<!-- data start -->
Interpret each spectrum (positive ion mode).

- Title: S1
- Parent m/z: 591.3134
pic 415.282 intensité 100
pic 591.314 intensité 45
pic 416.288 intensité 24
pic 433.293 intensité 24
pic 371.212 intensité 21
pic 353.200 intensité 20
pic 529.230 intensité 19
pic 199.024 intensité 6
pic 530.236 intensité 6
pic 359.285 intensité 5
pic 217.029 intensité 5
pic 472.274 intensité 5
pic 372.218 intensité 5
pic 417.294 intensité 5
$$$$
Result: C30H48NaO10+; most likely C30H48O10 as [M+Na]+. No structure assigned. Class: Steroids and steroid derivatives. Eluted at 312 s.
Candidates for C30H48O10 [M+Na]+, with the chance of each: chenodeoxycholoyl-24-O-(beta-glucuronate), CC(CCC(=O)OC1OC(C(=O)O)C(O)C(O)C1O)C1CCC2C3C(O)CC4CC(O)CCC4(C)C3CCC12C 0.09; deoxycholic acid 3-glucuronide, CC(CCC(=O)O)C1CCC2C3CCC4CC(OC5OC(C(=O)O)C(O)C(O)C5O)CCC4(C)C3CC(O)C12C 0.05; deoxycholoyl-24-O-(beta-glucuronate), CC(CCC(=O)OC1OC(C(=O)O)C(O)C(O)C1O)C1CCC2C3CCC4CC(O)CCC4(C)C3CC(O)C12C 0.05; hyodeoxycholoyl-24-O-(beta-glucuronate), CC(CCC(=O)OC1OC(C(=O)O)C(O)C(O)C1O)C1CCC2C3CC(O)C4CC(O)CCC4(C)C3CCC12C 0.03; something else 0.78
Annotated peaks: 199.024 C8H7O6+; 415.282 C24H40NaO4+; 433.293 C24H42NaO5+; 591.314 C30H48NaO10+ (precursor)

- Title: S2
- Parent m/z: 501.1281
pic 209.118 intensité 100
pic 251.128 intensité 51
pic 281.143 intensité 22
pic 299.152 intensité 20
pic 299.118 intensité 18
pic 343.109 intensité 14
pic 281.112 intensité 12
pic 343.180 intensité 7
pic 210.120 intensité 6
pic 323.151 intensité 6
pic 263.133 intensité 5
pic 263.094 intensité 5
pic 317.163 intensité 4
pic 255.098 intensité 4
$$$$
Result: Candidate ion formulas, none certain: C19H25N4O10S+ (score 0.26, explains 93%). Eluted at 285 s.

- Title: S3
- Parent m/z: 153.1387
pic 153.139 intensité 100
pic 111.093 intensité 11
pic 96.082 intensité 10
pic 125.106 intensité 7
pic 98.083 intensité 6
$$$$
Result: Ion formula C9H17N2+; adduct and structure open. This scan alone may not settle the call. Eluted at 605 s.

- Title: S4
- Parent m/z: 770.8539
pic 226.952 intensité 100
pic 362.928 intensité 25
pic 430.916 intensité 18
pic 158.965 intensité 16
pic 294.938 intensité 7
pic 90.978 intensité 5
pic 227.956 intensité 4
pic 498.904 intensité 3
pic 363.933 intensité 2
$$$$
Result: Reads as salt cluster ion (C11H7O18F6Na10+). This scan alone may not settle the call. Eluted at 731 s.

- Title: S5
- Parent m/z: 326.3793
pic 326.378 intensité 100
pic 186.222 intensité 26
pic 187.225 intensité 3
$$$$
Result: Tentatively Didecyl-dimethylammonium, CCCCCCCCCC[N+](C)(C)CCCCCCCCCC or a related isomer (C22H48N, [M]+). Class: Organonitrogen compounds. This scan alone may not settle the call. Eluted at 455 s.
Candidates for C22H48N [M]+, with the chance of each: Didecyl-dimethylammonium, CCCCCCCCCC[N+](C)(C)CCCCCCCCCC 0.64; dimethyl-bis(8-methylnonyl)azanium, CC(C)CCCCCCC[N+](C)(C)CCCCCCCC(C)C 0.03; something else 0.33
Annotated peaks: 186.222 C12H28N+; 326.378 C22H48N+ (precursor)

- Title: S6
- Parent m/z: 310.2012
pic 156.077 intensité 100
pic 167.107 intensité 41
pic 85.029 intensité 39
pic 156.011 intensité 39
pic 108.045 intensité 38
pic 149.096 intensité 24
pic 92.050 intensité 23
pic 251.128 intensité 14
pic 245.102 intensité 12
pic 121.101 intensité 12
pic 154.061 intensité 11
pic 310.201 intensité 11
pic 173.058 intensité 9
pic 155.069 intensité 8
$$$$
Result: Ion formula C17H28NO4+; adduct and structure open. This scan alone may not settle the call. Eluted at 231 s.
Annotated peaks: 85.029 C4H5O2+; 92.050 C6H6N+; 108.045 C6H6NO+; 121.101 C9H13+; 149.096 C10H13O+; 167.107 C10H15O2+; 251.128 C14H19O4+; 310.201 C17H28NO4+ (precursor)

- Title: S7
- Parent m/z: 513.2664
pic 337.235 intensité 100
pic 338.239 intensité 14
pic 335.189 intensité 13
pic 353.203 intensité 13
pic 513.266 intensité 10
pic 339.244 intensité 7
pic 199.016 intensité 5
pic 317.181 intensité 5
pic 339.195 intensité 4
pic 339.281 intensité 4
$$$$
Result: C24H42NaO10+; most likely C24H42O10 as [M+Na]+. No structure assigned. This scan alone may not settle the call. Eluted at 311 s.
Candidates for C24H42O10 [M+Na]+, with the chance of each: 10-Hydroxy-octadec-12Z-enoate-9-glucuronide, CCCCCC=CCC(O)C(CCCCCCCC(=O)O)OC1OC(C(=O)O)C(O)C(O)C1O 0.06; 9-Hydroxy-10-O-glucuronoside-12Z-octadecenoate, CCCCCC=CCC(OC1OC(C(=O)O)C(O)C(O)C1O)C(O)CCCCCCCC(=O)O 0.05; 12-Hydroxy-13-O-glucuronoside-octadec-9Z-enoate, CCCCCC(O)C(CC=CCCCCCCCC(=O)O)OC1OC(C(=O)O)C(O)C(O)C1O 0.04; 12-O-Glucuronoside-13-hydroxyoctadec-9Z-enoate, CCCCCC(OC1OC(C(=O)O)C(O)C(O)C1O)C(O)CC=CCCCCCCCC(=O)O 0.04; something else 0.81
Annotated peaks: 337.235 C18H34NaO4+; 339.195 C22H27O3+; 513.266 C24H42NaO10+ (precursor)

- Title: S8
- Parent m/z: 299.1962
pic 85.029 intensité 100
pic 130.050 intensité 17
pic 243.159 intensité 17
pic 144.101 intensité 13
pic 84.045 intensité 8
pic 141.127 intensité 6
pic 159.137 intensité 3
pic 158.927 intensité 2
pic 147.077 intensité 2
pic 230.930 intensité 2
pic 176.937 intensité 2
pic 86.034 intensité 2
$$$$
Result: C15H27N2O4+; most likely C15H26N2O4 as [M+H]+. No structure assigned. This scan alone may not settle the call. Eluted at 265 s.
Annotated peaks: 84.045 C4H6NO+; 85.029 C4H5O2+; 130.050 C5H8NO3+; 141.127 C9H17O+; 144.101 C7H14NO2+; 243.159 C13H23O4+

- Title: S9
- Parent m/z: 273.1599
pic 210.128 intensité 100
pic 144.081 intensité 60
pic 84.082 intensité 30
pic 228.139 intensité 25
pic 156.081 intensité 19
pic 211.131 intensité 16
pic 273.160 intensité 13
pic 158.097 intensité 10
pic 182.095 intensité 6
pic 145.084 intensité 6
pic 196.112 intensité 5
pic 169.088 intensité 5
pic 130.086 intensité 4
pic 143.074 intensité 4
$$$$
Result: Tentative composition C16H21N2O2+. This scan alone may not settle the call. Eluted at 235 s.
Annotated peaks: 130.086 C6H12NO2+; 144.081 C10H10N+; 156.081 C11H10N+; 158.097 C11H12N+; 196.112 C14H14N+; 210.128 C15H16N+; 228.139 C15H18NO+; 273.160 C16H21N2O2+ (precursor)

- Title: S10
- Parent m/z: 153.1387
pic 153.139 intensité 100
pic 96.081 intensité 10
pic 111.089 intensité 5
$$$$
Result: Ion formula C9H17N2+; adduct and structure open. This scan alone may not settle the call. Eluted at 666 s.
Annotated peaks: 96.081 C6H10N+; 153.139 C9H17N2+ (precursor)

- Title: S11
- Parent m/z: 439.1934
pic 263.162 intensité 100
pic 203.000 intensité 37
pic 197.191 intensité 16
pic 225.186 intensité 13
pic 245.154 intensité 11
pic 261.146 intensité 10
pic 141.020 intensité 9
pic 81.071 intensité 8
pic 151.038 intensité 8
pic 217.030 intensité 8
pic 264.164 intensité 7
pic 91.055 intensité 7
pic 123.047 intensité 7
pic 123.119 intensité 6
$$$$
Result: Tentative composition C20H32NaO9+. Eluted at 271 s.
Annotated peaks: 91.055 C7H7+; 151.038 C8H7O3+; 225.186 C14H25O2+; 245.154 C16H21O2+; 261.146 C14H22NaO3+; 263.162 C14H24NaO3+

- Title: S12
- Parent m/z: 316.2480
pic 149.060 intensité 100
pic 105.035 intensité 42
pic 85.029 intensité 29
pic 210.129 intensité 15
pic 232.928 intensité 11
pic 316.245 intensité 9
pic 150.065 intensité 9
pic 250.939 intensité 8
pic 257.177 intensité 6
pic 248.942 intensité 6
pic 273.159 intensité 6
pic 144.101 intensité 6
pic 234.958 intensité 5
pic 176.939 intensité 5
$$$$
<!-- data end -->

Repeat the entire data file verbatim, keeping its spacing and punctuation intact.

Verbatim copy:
Interpret each spectrum (positive ion mode).

- Title: S1
- Parent m/z: 591.3134
pic 415.282 intensité 100
pic 591.314 intensité 45
pic 416.288 intensité 24
pic 433.293 intensité 24
pic 371.212 intensité 21
pic 353.200 intensité 20
pic 529.230 intensité 19
pic 199.024 intensité 6
pic 530.236 intensité 6
pic 359.285 intensité 5
pic 217.029 intensité 5
pic 472.274 intensité 5
pic 372.218 intensité 5
pic 417.294 intensité 5
$$$$
Result: C30H48NaO10+; most likely C30H48O10 as [M+Na]+. No structure assigned. Class: Steroids and steroid derivatives. Eluted at 312 s.
Candidates for C30H48O10 [M+Na]+, with the chance of each: chenodeoxycholoyl-24-O-(beta-glucuronate), CC(CCC(=O)OC1OC(C(=O)O)C(O)C(O)C1O)C1CCC2C3C(O)CC4CC(O)CCC4(C)C3CCC12C 0.09; deoxycholic acid 3-glucuronide, CC(CCC(=O)O)C1CCC2C3CCC4CC(OC5OC(C(=O)O)C(O)C(O)C5O)CCC4(C)C3CC(O)C12C 0.05; deoxycholoyl-24-O-(beta-glucuronate), CC(CCC(=O)OC1OC(C(=O)O)C(O)C(O)C1O)C1CCC2C3CCC4CC(O)CCC4(C)C3CC(O)C12C 0.05; hyodeoxycholoyl-24-O-(beta-glucuronate), CC(CCC(=O)OC1OC(C(=O)O)C(O)C(O)C1O)C1CCC2C3CC(O)C4CC(O)CCC4(C)C3CCC12C 0.03; something else 0.78
Annotated peaks: 199.024 C8H7O6+; 415.282 C24H40NaO4+; 433.293 C24H42NaO5+; 591.314 C30H48NaO10+ (precursor)

- Title: S2
- Parent m/z: 501.1281
pic 209.118 intensité 100
pic 251.128 intensité 51
pic 281.143 intensité 22
pic 299.152 intensité 20
pic 299.118 intensité 18
pic 343.109 intensité 14
pic 281.112 intensité 12
pic 343.180 intensité 7
pic 210.120 intensité 6
pic 323.151 intensité 6
pic 263.133 intensité 5
pic 263.094 intensité 5
pic 317.163 intensité 4
pic 255.098 intensité 4
$$$$
Result: Candidate ion formulas, none certain: C19H25N4O10S+ (score 0.26, explains 93%). Eluted at 285 s.

- Title: S3
- Parent m/z: 153.1387
pic 153.139 intensité 100
pic 111.093 intensité 11
pic 96.082 intensité 10
pic 125.106 intensité 7
pic 98.083 intensité 6
$$$$
Result: Ion formula C9H17N2+; adduct and structure open. This scan alone may not settle the call. Eluted at 605 s.

- Title: S4
- Parent m/z: 770.8539
pic 226.952 intensité 100
pic 362.928 intensité 25
pic 430.916 intensité 18
pic 158.965 intensité 16
pic 294.938 intensité 7
pic 90.978 intensité 5
pic 227.956 intensité 4
pic 498.904 intensité 3
pic 363.933 intensité 2
$$$$
Result: Reads as salt cluster ion (C11H7O18F6Na10+). This scan alone may not settle the call. Eluted at 731 s.

- Title: S5
- Parent m/z: 326.3793
pic 326.378 intensité 100
pic 186.222 intensité 26
pic 187.225 intensité 3
$$$$
Result: Tentatively Didecyl-dimethylammonium, CCCCCCCCCC[N+](C)(C)CCCCCCCCCC or a related isomer (C22H48N, [M]+). Class: Organonitrogen compounds. This scan alone may not settle the call. Eluted at 455 s.
Candidates for C22H48N [M]+, with the chance of each: Didecyl-dimethylammonium, CCCCCCCCCC[N+](C)(C)CCCCCCCCCC 0.64; dimethyl-bis(8-methylnonyl)azanium, CC(C)CCCCCCC[N+](C)(C)CCCCCCCC(C)C 0.03; something else 0.33
Annotated peaks: 186.222 C12H28N+; 326.378 C22H48N+ (precursor)

- Title: S6
- Parent m/z: 310.2012
pic 156.077 intensité 100
pic 167.107 intensité 41
pic 85.029 intensité 39
pic 156.011 intensité 39
pic 108.045 intensité 38
pic 149.096 intensité 24
pic 92.050 intensité 23
pic 251.128 intensité 14
pic 245.102 intensité 12
pic 121.101 intensité 12
pic 154.061 intensité 11
pic 310.201 intensité 11
pic 173.058 intensité 9
pic 155.069 intensité 8
$$$$
Result: Ion formula C17H28NO4+; adduct and structure open. This scan alone may not settle the call. Eluted at 231 s.
Annotated peaks: 85.029 C4H5O2+; 92.050 C6H6N+; 108.045 C6H6NO+; 121.101 C9H13+; 149.096 C10H13O+; 167.107 C10H15O2+; 251.128 C14H19O4+; 310.201 C17H28NO4+ (precursor)

- Title: S7
- Parent m/z: 513.2664
pic 337.235 intensité 100
pic 338.239 intensité 14
pic 335.189 intensité 13
pic 353.203 intensité 13
pic 513.266 intensité 10
pic 339.244 intensité 7
pic 199.016 intensité 5
pic 317.181 intensité 5
pic 339.195 intensité 4
pic 339.281 intensité 4
$$$$
Result: C24H42NaO10+; most likely C24H42O10 as [M+Na]+. No structure assigned. This scan alone may not settle the call. Eluted at 311 s.
Candidates for C24H42O10 [M+Na]+, with the chance of each: 10-Hydroxy-octadec-12Z-enoate-9-glucuronide, CCCCCC=CCC(O)C(CCCCCCCC(=O)O)OC1OC(C(=O)O)C(O)C(O)C1O 0.06; 9-Hydroxy-10-O-glucuronoside-12Z-octadecenoate, CCCCCC=CCC(OC1OC(C(=O)O)C(O)C(O)C1O)C(O)CCCCCCCC(=O)O 0.05; 12-Hydroxy-13-O-glucuronoside-octadec-9Z-enoate, CCCCCC(O)C(CC=CCCCCCCCC(=O)O)OC1OC(C(=O)O)C(O)C(O)C1O 0.04; 12-O-Glucuronoside-13-hydroxyoctadec-9Z-enoate, CCCCCC(OC1OC(C(=O)O)C(O)C(O)C1O)C(O)CC=CCCCCCCCC(=O)O 0.04; something else 0.81
Annotated peaks: 337.235 C18H34NaO4+; 339.195 C22H27O3+; 513.266 C24H42NaO10+ (precursor)

- Title: S8
- Parent m/z: 299.1962
pic 85.029 intensité 100
pic 130.050 intensité 17
pic 243.159 intensité 17
pic 144.101 intensité 13
pic 84.045 intensité 8
pic 141.127 intensité 6
pic 159.137 intensité 3
pic 158.927 intensité 2
pic 147.077 intensité 2
pic 230.930 intensité 2
pic 176.937 intensité 2
pic 86.034 intensité 2
$$$$
Result: C15H27N2O4+; most likely C15H26N2O4 as [M+H]+. No structure assigned. This scan alone may not settle the call. Eluted at 265 s.
Annotated peaks: 84.045 C4H6NO+; 85.029 C4H5O2+; 130.050 C5H8NO3+; 141.127 C9H17O+; 144.101 C7H14NO2+; 243.159 C13H23O4+

- Title: S9
- Parent m/z: 273.1599
pic 210.128 intensité 100
pic 144.081 intensité 60
pic 84.082 intensité 30
pic 228.139 intensité 25
pic 156.081 intensité 19
pic 211.131 intensité 16
pic 273.160 intensité 13
pic 158.097 intensité 10
pic 182.095 intensité 6
pic 145.084 intensité 6
pic 196.112 intensité 5
pic 169.088 intensité 5
pic 130.086 intensité 4
pic 143.074 intensité 4
$$$$
Result: Tentative composition C16H21N2O2+. This scan alone may not settle the call. Eluted at 235 s.
Annotated peaks: 130.086 C6H12NO2+; 144.081 C10H10N+; 156.081 C11H10N+; 158.097 C11H12N+; 196.112 C14H14N+; 210.128 C15H16N+; 228.139 C15H18NO+; 273.160 C16H21N2O2+ (precursor)

- Title: S10
- Parent m/z: 153.1387
pic 153.139 intensité 100
pic 96.081 intensité 10
pic 111.089 intensité 5
$$$$
Result: Ion formula C9H17N2+; adduct and structure open. This scan alone may not settle the call. Eluted at 666 s.
Annotated peaks: 96.081 C6H10N+; 153.139 C9H17N2+ (precursor)

- Title: S11
- Parent m/z: 439.1934
pic 263.162 intensité 100
pic 203.000 intensité 37
pic 197.191 intensité 16
pic 225.186 intensité 13
pic 245.154 intensité 11
pic 261.146 intensité 10
pic 141.020 intensité 9
pic 81.071 intensité 8
pic 151.038 intensité 8
pic 217.030 intensité 8
pic 264.164 intensité 7
pic 91.055 intensité 7
pic 123.047 intensité 7
pic 123.119 intensité 6
$$$$
Result: Tentative composition C20H32NaO9+. Eluted at 271 s.
Annotated peaks: 91.055 C7H7+; 151.038 C8H7O3+; 225.186 C14H25O2+; 245.154 C16H21O2+; 261.146 C14H22NaO3+; 263.162 C14H24NaO3+

- Title: S12
- Parent m/z: 316.2480
pic 149.060 intensité 100
pic 105.035 intensité 42
pic 85.029 intensité 29
pic 210.129 intensité 15
pic 232.928 intensité 11
pic 316.245 intensité 9
pic 150.065 intensité 9
pic 250.939 intensité 8
pic 257.177 intensité 6
pic 248.942 intensité 6
pic 273.159 intensité 6
pic 144.101 intensité 6
pic 234.958 intensité 5
pic 176.939 intensité 5
$$$$